If the Italians and Spaniards can get away with having wine fountains, why can’t we?
And where better to have one than the wine capital of New Zealand.
The idea of a wine fountain in the centre of Blenheim was mooted at a business meeting last week.
Sure, it would have a ‘tonne’ of legal issues and “productivity in Blenheim would go down by 200 per cent”, but still, imagine.
Blenheim Business Association chairman Anthony Mullen said the fountain – presumably spouting the region’s famous sauvignon blanc – was a “nuts” idea, but it could help promote Marlborough as a world-class wine destination.
“The fountain would teach visitors about the region and give them something else to do in the town, where they would then spend their money,” Mullen said.
The idea came up in talks about the Marlborough Mile, a new project to take tourists on a walking tour of Blenheim’s town centre.
The fountain was suggested for Bythell Place, and could be triggered to spout wine during certain hours of the day.
“I image that people would just walk up to it and fill their water bottles with wine,” Mullen said.
“Blenheim has a hard enough time running alfresco dining, so in terms of liquor licensing, a wine fountain would be out of the question,” he said.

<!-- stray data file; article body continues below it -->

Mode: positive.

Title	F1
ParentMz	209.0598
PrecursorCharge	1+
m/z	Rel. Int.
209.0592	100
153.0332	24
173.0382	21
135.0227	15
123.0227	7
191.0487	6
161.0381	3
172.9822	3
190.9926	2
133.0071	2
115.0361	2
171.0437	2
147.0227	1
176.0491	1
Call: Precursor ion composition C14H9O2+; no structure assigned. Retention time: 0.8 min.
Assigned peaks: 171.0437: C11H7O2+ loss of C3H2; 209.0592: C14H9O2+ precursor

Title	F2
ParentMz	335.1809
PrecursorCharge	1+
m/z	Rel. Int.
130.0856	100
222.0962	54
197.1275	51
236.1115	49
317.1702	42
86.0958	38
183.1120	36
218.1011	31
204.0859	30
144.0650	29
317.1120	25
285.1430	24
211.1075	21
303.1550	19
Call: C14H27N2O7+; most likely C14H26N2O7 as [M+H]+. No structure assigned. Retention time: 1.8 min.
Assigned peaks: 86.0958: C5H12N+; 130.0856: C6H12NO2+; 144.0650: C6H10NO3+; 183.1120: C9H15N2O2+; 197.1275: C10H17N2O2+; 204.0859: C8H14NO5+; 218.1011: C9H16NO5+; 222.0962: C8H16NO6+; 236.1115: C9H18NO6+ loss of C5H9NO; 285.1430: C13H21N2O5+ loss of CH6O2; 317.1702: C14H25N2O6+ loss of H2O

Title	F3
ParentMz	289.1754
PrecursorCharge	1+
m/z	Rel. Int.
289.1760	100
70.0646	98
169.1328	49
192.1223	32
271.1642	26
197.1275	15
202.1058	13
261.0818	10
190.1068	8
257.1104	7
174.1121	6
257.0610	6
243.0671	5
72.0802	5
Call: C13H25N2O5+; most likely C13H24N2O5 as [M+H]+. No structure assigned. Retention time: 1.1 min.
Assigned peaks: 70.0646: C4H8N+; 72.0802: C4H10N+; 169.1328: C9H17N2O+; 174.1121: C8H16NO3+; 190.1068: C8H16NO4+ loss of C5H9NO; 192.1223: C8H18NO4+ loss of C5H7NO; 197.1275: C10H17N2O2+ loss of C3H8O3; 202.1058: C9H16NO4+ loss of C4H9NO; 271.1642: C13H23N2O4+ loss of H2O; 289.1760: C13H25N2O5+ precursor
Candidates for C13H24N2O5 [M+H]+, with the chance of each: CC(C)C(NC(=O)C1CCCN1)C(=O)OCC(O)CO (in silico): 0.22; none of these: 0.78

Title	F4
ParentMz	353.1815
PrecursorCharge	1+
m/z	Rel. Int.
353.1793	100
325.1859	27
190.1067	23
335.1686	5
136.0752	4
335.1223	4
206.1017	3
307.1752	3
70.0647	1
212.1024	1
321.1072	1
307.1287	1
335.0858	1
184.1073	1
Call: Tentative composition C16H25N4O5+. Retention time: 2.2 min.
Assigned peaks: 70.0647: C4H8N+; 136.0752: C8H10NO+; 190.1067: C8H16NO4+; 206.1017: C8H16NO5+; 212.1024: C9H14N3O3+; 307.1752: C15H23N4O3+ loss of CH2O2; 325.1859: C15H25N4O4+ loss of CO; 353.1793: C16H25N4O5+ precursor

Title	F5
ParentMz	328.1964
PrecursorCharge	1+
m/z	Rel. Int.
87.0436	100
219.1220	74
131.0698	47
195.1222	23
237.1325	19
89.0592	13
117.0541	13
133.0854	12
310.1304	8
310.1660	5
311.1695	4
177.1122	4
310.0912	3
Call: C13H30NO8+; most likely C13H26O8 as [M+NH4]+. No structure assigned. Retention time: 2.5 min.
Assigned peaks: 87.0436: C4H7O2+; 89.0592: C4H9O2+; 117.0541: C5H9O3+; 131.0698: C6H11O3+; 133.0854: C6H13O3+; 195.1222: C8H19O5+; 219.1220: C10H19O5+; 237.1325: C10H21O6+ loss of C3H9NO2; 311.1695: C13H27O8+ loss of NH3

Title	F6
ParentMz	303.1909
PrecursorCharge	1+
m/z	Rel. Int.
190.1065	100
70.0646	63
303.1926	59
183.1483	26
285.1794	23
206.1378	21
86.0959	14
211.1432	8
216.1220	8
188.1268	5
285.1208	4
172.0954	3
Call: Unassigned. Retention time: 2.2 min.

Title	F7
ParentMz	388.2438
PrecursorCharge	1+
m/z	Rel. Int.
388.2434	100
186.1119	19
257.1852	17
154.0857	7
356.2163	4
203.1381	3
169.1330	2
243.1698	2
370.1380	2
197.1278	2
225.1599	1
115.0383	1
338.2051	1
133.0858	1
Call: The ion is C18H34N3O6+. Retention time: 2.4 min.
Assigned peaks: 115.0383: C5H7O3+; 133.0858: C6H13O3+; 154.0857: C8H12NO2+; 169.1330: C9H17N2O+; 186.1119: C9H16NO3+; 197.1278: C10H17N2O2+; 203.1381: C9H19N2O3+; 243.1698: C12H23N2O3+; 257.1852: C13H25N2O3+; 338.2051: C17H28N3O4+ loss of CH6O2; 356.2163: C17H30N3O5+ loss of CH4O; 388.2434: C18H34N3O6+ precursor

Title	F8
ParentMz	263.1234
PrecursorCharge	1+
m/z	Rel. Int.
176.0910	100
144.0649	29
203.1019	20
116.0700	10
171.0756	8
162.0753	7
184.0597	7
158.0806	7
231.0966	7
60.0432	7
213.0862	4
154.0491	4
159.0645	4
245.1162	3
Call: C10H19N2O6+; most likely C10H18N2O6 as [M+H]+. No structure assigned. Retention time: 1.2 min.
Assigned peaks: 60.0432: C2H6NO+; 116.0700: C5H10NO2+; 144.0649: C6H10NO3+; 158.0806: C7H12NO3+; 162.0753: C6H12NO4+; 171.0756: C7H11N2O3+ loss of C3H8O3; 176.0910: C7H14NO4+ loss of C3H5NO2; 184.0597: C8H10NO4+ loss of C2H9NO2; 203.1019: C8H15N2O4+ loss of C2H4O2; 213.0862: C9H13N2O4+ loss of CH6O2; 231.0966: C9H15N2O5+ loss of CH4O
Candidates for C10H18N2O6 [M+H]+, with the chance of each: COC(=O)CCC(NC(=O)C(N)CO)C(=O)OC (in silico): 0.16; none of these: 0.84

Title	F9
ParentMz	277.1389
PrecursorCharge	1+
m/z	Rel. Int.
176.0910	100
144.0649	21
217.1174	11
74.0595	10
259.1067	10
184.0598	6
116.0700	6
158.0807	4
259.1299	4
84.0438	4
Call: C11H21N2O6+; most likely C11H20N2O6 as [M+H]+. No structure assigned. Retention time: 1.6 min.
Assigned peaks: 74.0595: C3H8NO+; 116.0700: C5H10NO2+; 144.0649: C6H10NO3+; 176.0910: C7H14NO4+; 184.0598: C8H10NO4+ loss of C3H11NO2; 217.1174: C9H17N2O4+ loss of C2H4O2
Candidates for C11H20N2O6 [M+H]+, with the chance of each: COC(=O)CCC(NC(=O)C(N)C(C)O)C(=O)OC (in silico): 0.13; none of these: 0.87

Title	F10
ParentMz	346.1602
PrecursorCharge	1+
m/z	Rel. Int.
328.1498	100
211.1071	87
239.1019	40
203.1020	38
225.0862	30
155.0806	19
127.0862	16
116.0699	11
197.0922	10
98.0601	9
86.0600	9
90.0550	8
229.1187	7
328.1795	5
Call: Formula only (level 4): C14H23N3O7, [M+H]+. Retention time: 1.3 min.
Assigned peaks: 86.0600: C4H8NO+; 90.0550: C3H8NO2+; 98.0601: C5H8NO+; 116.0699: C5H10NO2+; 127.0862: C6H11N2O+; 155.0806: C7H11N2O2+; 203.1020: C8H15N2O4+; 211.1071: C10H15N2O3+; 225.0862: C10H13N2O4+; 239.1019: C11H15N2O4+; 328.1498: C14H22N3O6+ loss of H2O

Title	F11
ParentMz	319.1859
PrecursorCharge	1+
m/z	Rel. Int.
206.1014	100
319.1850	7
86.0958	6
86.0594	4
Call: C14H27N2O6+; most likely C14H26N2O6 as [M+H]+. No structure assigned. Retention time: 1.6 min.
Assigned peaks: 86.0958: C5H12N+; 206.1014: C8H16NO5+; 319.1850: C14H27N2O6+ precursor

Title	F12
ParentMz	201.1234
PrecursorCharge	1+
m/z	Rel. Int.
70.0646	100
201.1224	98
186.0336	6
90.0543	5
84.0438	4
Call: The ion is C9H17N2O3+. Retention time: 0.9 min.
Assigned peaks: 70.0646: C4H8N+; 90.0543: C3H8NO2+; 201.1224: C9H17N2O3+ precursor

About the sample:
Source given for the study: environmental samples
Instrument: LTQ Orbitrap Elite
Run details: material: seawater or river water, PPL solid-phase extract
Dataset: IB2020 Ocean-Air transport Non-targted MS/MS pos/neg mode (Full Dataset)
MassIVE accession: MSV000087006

“Above that, a wine fountain isn’t something that caters for all age groups.
“We need features on the Marlborough Mile that everyone can enjoy, from the young right up to the old.”
Mullen wasn’t sure if Marlborough’s wine industry would approve of a wine fountain, he said.
“We’re trying to brand the region as having a reputable wine industry, and the fountain would not support this.”
But wine fountains worked fine in other famous wine regions, including the red wine fountain in Caldari di Ortona, Italy, and the red wine fountain in Irache, Spain.
Other “less crazier” ideas for the Marlborough Mile included revamped buildings that looked as if planes had crashed into them, to highlight Marlborough’s history of aviation.
A huge fish tank near the town’s swimming pools was also discussed.
“No-one wants to look at boring archive photos,” Mullen said. “People want features that are engaging and interactive, and these ideas are just that.”
Association member Mark Davis said at the CBD Summit last week the trail would help give Blenheim an identity.
“It would showcase our story by connecting local industries in town,” Davis said.
Events could be run off the back of the Marlborough Mile, such as a “fun run on the Marlborough Mile”, Davis said.